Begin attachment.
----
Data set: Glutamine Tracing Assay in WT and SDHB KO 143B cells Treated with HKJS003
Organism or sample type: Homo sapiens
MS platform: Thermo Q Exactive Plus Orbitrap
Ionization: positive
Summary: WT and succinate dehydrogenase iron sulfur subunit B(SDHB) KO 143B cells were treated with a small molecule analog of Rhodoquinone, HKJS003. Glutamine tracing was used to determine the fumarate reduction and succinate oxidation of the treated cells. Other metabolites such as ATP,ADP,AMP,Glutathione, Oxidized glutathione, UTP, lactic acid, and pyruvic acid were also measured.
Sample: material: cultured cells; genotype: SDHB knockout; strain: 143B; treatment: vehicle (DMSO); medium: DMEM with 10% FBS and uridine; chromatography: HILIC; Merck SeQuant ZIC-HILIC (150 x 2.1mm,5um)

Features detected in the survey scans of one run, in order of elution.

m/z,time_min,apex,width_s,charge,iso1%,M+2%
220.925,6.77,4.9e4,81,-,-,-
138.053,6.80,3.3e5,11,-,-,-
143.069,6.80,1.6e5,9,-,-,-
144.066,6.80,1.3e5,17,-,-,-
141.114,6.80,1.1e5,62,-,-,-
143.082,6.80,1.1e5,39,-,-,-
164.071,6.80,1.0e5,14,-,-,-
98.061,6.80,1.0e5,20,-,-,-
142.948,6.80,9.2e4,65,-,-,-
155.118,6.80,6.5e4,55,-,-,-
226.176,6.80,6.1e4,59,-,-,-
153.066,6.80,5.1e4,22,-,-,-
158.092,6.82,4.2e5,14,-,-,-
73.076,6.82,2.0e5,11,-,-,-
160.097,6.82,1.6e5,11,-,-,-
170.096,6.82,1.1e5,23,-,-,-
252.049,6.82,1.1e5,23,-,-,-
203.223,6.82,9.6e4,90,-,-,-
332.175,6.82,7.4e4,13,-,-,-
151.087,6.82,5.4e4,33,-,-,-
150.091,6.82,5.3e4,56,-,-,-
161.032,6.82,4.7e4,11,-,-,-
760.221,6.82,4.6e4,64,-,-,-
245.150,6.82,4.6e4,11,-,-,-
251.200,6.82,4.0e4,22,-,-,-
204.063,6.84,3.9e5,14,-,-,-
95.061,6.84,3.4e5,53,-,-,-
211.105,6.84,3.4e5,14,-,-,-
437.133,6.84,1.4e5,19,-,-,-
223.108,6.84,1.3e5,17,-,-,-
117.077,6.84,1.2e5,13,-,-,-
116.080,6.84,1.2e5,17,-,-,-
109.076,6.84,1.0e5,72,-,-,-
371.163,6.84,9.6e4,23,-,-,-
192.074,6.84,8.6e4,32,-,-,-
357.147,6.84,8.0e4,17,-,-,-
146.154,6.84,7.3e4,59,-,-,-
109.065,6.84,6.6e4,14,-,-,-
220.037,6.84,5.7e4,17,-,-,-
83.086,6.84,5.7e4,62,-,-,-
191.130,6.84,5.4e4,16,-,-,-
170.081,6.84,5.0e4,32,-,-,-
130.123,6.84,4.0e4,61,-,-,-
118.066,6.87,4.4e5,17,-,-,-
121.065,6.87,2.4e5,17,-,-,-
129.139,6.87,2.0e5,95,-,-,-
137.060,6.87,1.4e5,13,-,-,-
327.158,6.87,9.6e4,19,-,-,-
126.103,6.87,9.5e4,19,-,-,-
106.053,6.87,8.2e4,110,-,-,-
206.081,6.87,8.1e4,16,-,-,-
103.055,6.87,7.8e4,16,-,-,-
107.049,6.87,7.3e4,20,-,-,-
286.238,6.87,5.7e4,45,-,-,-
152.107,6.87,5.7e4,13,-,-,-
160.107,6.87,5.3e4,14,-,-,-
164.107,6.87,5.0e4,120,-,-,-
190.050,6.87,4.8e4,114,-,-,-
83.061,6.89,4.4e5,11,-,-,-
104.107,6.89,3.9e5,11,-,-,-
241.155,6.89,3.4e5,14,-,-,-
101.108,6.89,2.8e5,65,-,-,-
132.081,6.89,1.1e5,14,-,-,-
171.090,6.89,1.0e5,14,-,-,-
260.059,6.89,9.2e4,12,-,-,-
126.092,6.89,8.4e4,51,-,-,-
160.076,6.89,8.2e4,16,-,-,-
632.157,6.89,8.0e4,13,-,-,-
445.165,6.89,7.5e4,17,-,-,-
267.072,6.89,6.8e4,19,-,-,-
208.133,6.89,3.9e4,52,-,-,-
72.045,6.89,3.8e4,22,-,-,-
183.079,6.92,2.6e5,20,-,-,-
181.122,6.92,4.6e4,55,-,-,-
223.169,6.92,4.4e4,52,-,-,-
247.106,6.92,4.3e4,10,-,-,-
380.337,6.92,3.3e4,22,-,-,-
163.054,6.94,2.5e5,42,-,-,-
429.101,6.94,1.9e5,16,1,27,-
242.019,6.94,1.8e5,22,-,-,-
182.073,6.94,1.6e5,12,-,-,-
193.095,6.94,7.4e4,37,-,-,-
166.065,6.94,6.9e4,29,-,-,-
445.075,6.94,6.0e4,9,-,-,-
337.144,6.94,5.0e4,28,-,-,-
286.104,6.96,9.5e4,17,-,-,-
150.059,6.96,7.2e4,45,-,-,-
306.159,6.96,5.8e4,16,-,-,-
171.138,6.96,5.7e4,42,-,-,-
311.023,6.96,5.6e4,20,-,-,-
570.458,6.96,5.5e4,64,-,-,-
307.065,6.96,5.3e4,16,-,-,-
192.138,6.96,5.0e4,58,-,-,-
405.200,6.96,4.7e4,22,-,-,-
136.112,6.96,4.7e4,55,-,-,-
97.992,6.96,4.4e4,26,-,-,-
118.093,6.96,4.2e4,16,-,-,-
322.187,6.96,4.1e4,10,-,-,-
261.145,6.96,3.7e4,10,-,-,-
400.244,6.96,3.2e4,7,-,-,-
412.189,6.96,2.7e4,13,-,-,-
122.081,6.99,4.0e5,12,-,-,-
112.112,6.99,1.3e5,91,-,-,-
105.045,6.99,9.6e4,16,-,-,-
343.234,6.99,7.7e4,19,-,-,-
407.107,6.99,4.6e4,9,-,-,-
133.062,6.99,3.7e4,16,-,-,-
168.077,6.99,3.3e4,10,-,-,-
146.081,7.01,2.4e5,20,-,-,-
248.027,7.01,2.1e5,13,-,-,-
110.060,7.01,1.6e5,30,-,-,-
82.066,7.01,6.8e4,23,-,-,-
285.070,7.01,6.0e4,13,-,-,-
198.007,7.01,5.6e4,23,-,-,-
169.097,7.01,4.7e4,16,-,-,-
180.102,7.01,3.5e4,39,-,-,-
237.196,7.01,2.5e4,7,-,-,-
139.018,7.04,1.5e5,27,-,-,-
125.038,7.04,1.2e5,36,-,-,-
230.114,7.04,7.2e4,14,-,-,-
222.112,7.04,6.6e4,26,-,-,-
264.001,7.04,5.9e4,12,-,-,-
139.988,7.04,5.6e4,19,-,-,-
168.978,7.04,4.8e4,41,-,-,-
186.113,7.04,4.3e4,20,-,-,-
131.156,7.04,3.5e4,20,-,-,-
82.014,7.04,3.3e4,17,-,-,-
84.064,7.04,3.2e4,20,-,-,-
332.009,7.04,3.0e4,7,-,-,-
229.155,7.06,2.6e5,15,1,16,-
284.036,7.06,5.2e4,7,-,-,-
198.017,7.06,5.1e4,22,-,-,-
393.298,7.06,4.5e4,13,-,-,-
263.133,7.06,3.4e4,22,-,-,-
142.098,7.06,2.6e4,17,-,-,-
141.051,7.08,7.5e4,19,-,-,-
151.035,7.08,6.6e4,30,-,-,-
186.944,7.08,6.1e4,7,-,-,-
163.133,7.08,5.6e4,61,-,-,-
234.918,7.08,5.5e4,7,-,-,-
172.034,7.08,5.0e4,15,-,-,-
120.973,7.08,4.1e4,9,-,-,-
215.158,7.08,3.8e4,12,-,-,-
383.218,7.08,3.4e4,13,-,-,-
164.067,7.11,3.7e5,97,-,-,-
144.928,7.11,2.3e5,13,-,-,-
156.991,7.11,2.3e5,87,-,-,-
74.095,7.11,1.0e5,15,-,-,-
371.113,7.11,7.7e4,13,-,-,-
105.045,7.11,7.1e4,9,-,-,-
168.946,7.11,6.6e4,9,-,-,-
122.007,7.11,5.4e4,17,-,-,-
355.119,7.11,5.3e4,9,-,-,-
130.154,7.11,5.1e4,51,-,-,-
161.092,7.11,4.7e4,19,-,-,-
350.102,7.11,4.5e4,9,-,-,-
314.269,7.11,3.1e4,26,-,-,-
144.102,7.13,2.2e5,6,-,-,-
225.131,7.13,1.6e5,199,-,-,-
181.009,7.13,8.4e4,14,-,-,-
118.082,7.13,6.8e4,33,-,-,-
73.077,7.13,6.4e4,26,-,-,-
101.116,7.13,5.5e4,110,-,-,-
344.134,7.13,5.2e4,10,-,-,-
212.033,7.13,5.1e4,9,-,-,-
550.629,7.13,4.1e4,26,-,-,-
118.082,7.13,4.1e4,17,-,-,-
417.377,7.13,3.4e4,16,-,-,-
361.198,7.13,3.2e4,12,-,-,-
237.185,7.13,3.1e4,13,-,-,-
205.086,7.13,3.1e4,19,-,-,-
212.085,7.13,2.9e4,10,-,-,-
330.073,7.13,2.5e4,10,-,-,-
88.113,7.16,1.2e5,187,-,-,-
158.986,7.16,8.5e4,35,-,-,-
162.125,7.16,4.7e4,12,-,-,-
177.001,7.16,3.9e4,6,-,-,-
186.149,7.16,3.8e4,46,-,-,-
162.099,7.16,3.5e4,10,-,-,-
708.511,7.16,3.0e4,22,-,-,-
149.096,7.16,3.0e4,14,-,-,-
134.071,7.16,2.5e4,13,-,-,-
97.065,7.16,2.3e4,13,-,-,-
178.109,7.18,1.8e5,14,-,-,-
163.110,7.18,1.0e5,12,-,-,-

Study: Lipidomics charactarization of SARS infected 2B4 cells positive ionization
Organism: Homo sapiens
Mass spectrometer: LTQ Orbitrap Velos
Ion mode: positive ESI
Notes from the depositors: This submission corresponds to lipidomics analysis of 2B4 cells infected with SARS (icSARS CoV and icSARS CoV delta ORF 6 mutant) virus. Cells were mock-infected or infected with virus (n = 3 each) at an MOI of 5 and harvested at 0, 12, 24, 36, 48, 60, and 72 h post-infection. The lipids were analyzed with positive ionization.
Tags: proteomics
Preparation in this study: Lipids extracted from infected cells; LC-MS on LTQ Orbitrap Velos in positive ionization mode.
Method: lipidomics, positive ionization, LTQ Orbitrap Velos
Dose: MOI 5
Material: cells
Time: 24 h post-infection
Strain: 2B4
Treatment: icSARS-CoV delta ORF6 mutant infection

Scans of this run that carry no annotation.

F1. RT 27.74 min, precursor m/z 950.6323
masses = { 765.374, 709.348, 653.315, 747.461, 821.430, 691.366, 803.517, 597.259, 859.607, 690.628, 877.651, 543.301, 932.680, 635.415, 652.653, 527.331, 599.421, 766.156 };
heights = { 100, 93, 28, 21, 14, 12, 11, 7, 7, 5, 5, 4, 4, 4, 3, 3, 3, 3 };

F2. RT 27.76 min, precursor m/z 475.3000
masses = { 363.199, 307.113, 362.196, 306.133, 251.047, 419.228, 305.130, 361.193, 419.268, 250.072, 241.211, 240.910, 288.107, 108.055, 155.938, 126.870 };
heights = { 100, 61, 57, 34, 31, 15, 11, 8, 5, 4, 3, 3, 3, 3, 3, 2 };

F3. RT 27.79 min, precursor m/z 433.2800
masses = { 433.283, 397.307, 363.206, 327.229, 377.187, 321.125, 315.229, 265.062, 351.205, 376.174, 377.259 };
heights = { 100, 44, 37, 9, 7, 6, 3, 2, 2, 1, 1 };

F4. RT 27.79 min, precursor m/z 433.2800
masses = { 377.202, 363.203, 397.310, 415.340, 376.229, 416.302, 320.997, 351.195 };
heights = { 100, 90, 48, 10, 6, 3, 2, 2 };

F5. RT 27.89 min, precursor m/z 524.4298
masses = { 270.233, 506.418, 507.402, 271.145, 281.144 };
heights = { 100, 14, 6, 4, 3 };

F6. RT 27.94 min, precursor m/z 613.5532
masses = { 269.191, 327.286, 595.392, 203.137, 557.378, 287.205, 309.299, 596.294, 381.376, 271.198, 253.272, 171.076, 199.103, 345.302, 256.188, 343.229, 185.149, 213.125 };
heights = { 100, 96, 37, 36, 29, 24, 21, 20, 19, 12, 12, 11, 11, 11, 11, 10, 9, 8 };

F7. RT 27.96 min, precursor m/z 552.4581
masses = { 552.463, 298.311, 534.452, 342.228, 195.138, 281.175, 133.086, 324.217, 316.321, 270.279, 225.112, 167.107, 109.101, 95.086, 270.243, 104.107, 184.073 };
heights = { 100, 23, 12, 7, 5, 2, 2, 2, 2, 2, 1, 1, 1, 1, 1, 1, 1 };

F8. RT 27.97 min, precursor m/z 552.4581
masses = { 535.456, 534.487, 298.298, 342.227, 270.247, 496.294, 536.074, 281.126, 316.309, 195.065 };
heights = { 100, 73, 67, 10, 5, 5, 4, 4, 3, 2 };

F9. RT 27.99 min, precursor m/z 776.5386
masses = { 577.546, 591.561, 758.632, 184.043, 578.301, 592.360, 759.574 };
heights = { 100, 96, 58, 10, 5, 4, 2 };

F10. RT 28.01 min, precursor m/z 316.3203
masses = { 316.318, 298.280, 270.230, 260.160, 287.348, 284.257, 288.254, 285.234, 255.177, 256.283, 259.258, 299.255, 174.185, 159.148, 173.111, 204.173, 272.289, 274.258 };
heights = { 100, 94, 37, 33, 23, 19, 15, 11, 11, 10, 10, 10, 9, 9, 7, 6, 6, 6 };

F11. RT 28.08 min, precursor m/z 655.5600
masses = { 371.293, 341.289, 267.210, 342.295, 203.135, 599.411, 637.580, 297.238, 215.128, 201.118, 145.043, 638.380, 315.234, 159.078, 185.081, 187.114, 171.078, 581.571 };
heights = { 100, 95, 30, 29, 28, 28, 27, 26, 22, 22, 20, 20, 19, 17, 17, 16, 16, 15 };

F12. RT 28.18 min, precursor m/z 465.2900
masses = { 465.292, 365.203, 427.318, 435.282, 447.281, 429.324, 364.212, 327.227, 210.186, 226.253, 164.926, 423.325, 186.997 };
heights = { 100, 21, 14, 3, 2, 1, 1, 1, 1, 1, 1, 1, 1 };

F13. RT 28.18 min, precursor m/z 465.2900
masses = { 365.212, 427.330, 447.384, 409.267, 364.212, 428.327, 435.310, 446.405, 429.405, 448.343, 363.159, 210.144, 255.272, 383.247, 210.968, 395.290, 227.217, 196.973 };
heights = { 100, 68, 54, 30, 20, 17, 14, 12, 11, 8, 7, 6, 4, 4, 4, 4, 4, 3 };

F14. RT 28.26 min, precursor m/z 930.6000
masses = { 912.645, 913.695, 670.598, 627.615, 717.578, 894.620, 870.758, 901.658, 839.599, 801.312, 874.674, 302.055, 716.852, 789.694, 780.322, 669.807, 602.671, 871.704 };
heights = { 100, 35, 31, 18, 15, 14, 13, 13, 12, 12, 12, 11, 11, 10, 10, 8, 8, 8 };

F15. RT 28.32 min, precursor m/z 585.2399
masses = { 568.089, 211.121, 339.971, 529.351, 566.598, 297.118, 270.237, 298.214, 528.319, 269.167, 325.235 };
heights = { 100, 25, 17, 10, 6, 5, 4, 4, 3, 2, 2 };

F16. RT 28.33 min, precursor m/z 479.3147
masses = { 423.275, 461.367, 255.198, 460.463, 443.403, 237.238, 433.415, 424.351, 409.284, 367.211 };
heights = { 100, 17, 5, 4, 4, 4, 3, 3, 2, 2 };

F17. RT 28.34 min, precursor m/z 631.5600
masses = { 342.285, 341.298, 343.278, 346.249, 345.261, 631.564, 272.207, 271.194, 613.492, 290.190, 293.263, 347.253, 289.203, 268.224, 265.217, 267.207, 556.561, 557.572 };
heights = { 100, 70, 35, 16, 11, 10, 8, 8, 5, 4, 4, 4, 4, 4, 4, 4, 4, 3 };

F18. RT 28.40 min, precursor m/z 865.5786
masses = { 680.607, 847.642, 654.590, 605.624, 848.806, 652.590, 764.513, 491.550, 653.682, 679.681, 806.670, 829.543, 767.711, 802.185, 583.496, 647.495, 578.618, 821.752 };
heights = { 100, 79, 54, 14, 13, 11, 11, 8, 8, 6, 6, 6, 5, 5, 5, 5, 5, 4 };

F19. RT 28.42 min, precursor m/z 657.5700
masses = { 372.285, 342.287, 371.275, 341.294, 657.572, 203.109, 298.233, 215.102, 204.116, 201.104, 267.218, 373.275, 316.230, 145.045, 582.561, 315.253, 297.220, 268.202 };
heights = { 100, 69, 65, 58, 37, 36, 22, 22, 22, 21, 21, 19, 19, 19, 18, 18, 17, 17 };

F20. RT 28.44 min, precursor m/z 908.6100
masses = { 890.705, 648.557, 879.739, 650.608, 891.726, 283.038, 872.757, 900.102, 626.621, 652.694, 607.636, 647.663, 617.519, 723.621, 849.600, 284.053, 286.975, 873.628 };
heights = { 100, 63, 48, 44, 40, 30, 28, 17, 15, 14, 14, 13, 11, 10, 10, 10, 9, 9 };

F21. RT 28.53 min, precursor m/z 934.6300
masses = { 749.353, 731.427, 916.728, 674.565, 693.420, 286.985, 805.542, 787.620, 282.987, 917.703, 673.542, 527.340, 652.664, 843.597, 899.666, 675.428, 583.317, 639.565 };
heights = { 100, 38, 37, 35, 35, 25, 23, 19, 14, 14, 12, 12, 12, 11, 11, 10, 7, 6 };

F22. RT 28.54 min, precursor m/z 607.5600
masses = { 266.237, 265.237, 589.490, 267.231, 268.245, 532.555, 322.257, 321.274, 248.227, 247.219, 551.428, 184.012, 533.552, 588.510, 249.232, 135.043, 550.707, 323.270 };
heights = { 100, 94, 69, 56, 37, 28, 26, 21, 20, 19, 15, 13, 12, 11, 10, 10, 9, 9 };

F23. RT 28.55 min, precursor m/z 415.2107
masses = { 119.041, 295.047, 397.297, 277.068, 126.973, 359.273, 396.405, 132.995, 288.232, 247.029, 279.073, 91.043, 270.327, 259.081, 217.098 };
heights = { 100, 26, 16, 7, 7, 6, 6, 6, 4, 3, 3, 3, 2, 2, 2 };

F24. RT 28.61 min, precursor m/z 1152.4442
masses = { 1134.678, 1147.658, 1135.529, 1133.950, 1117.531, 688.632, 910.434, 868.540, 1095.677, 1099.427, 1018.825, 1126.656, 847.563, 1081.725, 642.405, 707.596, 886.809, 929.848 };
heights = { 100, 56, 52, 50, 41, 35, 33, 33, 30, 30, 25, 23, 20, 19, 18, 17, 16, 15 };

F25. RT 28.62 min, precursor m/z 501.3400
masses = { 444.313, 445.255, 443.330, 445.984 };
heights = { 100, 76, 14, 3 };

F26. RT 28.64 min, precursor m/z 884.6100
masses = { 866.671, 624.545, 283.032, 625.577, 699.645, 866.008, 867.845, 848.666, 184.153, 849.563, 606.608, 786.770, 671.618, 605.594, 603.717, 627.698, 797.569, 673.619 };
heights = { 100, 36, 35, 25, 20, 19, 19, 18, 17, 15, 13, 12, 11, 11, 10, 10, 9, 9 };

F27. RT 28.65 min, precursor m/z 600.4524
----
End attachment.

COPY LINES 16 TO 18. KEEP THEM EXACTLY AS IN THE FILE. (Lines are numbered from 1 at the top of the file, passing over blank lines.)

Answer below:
98.061,6.80,1.0e5,20,-,-,-
142.948,6.80,9.2e4,65,-,-,-
155.118,6.80,6.5e4,55,-,-,-